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Radical Renderings by Ryan Curtis

Sin Customs

Mar 17, 2016
Ryan Curtis has always had a passion for anything with four wheels and an engine stretching back to childhood. At the time, Curtis traded in his old bat and glove for more Hot Wheels—dashing his father’s dreams of becoming a left-handed pitcher in the process. His passion led him to finding all kinds of discarded machinery to tear down and rebuild. As his mechanical knowledge grew, so did his artistic ability. During high school, his interest turned to mini-trucks. Their low stance and elaborate paint scheme—the whole scene—just spoke to him. After earning a degree in Visual Communications, he worked his way up to an Art Director position at local printers and a magazine before moving into the advertising industry. He eventually opened his own studio and focused on vehicle renderings using his unique blend of digital technology and traditional automotive painting techniques. To get in touch with Curtis for a rendering of a future project vehicle, log onto www.sin-customs.com. Tell him Truckin sent you.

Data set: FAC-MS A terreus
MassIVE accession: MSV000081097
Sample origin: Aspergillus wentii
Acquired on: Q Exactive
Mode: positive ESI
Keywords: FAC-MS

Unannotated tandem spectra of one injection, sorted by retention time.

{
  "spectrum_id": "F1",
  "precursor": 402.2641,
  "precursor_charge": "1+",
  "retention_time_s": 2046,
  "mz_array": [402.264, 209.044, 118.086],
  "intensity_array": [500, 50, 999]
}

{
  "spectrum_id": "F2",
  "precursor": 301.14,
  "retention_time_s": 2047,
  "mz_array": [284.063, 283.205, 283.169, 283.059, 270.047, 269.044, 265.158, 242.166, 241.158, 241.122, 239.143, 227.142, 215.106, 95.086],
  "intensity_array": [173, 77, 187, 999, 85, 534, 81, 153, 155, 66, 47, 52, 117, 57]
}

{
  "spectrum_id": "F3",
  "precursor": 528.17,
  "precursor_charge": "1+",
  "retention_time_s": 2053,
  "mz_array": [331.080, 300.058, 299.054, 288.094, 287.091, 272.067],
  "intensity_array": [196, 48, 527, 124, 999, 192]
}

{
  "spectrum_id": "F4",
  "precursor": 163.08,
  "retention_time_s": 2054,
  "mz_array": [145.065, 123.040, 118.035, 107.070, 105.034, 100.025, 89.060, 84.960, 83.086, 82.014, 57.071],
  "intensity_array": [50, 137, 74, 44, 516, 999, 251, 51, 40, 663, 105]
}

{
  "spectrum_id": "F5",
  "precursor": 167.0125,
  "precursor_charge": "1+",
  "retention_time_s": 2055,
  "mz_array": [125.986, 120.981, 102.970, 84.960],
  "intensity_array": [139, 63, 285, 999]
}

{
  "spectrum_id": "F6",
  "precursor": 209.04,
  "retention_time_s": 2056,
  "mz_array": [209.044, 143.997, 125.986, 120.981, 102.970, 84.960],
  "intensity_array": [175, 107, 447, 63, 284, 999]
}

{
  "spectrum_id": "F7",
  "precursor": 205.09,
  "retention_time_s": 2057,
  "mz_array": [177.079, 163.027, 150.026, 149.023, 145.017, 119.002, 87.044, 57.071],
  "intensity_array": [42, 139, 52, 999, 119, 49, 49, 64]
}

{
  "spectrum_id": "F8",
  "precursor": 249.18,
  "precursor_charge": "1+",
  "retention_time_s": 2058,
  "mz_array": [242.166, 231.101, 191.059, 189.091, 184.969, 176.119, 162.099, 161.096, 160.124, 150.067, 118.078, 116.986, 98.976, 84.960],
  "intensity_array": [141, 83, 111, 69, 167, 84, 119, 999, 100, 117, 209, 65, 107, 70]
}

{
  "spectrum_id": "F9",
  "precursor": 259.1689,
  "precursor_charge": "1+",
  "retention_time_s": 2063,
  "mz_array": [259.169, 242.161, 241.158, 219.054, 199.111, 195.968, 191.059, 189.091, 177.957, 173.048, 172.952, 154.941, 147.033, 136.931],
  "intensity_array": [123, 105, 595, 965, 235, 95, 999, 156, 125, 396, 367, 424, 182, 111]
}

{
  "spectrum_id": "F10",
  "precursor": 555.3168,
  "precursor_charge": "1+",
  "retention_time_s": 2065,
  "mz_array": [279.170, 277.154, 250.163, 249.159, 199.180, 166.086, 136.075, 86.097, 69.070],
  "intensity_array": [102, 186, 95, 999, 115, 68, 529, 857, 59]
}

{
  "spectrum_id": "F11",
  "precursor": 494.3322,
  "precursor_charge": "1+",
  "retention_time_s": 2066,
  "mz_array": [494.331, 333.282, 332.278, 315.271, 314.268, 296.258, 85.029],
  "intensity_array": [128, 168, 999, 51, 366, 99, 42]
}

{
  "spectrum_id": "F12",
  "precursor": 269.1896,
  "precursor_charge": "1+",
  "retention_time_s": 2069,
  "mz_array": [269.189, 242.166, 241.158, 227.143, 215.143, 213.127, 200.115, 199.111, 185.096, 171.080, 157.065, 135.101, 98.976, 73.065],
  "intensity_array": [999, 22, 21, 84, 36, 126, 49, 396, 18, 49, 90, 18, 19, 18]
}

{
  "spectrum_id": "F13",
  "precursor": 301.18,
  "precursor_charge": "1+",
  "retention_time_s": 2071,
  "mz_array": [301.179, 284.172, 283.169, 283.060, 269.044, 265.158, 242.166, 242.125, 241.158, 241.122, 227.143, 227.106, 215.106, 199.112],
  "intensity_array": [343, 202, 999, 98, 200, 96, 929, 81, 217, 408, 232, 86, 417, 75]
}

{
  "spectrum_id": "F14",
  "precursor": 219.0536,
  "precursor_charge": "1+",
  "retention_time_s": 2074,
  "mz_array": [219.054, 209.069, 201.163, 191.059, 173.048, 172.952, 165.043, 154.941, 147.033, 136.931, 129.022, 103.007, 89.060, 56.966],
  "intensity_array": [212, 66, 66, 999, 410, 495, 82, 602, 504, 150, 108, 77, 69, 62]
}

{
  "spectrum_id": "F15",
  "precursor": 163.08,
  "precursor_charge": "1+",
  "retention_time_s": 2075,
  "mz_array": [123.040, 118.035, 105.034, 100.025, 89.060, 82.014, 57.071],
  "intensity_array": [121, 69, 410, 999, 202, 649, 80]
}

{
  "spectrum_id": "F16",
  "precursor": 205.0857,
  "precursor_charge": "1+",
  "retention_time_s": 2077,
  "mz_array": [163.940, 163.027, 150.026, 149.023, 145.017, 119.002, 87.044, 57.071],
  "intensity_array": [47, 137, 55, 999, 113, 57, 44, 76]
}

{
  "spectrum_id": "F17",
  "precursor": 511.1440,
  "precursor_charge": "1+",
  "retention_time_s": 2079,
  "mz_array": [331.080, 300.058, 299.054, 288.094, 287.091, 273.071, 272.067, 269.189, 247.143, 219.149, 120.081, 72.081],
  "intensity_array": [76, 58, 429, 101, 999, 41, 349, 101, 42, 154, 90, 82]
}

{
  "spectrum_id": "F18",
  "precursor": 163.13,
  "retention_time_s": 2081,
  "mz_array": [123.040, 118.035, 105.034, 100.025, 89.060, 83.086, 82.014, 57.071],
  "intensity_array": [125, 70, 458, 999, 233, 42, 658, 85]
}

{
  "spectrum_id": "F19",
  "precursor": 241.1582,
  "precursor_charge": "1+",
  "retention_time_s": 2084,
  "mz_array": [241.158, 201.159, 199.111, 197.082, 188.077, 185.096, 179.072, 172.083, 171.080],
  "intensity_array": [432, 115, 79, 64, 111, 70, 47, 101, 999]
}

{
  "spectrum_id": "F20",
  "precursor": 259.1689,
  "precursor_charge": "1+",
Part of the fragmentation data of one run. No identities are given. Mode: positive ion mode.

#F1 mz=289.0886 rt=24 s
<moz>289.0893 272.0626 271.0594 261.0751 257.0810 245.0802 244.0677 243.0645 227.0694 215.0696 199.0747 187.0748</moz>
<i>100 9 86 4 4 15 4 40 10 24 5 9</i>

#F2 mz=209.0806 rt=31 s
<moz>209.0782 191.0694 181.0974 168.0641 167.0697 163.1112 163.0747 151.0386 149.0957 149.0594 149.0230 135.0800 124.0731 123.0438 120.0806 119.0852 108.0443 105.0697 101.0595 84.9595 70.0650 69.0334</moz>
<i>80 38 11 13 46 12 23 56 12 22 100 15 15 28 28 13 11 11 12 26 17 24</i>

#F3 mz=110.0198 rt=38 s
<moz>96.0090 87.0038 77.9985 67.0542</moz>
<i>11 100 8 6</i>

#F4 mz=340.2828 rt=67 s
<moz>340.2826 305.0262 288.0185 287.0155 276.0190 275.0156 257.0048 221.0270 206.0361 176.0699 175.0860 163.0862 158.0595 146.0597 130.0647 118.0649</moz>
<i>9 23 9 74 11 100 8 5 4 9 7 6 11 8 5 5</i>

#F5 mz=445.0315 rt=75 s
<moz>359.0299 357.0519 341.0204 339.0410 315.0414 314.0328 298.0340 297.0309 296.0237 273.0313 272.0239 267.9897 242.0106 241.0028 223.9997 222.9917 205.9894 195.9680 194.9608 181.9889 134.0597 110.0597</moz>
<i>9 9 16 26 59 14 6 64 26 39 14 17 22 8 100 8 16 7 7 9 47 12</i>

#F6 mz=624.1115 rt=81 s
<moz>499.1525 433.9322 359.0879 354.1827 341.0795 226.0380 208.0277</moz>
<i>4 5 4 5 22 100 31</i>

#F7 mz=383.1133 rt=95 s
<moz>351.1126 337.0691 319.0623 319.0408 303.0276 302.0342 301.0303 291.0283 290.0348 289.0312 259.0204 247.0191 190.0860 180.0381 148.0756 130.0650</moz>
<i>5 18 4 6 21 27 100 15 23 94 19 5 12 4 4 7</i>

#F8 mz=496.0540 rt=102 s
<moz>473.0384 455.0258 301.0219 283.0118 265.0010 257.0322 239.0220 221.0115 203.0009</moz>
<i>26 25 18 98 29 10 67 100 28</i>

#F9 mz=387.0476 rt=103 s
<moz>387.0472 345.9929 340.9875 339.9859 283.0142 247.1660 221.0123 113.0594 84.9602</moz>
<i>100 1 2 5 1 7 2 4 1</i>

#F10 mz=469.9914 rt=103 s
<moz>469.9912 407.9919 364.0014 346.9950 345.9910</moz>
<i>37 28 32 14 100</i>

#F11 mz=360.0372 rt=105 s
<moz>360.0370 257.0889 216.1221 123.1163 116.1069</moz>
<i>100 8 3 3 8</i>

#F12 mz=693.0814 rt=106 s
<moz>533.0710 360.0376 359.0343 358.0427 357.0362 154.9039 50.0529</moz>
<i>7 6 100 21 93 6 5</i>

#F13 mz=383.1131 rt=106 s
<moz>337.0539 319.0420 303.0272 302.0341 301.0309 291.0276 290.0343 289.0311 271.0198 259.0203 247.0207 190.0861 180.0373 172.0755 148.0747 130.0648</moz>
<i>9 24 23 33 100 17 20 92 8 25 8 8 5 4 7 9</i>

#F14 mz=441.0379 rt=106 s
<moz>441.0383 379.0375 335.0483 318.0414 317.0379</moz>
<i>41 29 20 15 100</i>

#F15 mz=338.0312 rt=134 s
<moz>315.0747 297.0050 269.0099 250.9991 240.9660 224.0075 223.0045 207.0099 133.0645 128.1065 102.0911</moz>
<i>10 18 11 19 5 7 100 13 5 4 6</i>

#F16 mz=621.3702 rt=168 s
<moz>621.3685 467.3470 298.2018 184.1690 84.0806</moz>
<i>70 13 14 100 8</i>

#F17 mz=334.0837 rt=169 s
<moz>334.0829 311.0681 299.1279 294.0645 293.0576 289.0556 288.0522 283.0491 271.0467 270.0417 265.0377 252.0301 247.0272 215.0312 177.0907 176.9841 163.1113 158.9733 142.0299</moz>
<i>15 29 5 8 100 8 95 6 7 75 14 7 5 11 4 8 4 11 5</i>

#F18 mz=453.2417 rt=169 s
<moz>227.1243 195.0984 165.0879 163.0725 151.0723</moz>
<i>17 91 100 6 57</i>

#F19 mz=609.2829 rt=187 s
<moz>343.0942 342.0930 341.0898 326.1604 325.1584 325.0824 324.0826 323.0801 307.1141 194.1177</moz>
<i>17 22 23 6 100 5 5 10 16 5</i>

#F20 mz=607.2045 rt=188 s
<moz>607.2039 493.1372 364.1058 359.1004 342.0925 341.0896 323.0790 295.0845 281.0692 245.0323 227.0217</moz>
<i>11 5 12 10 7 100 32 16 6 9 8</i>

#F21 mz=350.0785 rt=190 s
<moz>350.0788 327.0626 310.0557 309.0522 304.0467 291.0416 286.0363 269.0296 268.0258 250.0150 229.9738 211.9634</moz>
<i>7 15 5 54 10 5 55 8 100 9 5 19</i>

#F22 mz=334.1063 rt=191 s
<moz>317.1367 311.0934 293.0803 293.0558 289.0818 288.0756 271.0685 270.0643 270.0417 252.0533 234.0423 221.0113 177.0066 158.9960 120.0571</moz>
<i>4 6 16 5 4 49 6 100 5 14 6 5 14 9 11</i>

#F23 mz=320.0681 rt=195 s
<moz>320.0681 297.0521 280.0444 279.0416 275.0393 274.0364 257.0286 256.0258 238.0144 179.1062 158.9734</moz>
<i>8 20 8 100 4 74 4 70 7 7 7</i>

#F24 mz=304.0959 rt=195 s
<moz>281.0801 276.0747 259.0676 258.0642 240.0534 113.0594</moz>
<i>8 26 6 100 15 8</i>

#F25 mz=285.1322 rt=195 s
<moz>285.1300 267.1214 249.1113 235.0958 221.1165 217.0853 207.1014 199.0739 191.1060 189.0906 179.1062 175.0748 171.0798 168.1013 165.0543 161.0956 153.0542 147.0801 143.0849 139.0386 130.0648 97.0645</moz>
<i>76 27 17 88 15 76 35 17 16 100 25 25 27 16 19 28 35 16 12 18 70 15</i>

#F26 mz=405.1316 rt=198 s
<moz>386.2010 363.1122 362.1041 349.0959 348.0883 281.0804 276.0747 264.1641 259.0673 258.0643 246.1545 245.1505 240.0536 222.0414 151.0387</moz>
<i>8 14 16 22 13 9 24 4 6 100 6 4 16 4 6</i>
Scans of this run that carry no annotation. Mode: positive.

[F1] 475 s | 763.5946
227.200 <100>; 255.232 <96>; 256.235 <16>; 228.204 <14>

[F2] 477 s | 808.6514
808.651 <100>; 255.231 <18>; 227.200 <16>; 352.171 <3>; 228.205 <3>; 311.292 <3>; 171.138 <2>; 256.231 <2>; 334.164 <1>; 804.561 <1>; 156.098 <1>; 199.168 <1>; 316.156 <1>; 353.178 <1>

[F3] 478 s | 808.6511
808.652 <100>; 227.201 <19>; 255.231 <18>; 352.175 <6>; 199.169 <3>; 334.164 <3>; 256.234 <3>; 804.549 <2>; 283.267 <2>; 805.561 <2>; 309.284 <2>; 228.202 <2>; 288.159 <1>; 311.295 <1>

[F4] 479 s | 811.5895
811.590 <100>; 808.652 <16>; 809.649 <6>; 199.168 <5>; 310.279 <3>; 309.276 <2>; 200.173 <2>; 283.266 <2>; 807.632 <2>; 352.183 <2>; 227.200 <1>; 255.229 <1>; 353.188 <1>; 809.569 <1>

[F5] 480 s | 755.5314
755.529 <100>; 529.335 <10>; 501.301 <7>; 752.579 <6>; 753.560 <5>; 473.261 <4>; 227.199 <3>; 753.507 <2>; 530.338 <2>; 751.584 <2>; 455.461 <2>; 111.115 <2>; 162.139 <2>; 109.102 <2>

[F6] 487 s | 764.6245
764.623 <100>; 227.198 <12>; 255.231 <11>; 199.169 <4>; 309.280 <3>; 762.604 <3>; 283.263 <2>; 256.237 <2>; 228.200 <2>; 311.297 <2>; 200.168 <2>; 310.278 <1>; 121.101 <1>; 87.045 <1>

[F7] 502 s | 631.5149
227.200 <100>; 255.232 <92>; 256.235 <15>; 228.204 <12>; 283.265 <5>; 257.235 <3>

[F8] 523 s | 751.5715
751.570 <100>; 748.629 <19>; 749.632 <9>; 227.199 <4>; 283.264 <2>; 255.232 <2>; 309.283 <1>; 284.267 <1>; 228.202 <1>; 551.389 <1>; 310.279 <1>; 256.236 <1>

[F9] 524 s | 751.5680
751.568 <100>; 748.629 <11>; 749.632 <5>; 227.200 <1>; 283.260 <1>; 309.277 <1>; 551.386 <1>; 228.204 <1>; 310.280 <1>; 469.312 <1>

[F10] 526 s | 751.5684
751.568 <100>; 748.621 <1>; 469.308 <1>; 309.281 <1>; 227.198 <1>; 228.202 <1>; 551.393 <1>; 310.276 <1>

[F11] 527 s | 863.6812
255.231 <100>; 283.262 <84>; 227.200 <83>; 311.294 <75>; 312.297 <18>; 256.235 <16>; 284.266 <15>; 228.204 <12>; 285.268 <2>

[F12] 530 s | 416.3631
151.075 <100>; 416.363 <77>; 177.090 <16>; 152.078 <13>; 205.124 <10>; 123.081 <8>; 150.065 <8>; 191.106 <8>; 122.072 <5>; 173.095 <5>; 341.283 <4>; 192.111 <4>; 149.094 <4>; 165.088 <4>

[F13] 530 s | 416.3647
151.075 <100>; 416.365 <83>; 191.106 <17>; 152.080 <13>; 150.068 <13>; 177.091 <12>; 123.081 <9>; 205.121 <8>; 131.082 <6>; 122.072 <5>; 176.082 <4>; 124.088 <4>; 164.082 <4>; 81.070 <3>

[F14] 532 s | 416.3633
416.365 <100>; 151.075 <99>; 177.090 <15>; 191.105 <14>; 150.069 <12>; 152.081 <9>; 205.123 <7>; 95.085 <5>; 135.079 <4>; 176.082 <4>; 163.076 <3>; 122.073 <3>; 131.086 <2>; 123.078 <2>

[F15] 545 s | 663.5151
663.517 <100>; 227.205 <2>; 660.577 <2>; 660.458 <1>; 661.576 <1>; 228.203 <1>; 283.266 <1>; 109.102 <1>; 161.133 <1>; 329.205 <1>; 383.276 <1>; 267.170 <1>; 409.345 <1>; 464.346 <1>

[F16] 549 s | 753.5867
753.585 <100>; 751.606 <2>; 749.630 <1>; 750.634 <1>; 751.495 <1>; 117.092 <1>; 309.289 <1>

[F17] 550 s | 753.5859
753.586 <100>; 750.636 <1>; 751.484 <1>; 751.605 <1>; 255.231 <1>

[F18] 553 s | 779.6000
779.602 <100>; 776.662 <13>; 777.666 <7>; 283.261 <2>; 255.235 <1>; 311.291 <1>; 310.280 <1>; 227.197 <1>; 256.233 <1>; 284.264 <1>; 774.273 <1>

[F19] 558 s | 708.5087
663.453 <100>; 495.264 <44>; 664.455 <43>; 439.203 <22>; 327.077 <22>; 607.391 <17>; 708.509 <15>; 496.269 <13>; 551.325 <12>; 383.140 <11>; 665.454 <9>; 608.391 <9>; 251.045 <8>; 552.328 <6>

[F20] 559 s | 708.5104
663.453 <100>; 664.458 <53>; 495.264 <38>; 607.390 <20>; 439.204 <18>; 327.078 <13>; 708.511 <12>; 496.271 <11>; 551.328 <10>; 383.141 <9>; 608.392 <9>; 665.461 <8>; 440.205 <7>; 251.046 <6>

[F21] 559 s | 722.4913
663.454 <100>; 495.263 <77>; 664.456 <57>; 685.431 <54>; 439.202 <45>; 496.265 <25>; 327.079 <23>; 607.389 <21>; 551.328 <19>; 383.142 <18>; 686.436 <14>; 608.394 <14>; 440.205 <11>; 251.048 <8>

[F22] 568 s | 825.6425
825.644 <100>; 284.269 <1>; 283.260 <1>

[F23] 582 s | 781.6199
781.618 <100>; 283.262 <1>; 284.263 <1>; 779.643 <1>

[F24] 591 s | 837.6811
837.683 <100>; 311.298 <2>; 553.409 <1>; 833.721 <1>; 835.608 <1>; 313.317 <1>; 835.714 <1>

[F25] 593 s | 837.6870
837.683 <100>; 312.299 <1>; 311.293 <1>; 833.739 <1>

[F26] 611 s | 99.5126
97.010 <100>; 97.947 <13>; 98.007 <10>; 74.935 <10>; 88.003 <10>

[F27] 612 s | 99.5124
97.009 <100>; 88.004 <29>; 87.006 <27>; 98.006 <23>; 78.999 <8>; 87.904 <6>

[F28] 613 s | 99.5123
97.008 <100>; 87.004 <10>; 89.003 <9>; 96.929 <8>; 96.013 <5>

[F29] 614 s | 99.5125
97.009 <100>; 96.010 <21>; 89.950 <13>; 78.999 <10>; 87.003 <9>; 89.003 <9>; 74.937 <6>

Photo 2/3   |   01 Ryan Curtis 1970 Ford F 100
This ’70 Ford F100 is being built by a father and son team out of Florida as a tribute to their family business and to celebrate running a local Texaco station for several generations. The show truck is meant to look like an old weathered shop truck that was hanging out behind the station for too long in the Florida elements. A 6.0L LS was topped with two Garrett GT35 Turbochargers, and is mated to a 4l60 trans with a Yank converter as a stock 8.8 rear got stuffed with 3.27:1 gears. A Crown Vic was cannibalized for its frame, front suspension assembly, and hubs with slotted rotors. Wheels will be a staggered 20/22 Vision classics setup with aggressive sticky tires. The age is real, and so is the patina, so Luke Scanlan Artistry in Ocala, Florida, came in to paint the logos on the doors and shoot it all with clear coat.
Photo 3/3   |   02 Ryan Curtis 1989 Chevy S10
This black on black ’89 S10 is owned by Mathew Tickel and is a shining example of a simple build that hits all the marks. The first gen S10s were boxy from the factory, but that left a clean and uncluttered canvas to start customizing on. The vision of a body-dropped blacked-out beauty that sits on 22-inch black-chromed IROCs plays off the shaved door handles and gas lid, screaming simple and sleek. The stock frontend sheetmetal gives way to a billet grille, while a roll pan in the rear caps off the short list of mods. “I’ve always loved how dead clean these S10s can look with just the right amount of fab work,” Says Curtis. “I wanted it to be as complete a custom as could be and still have it be my daily driver.”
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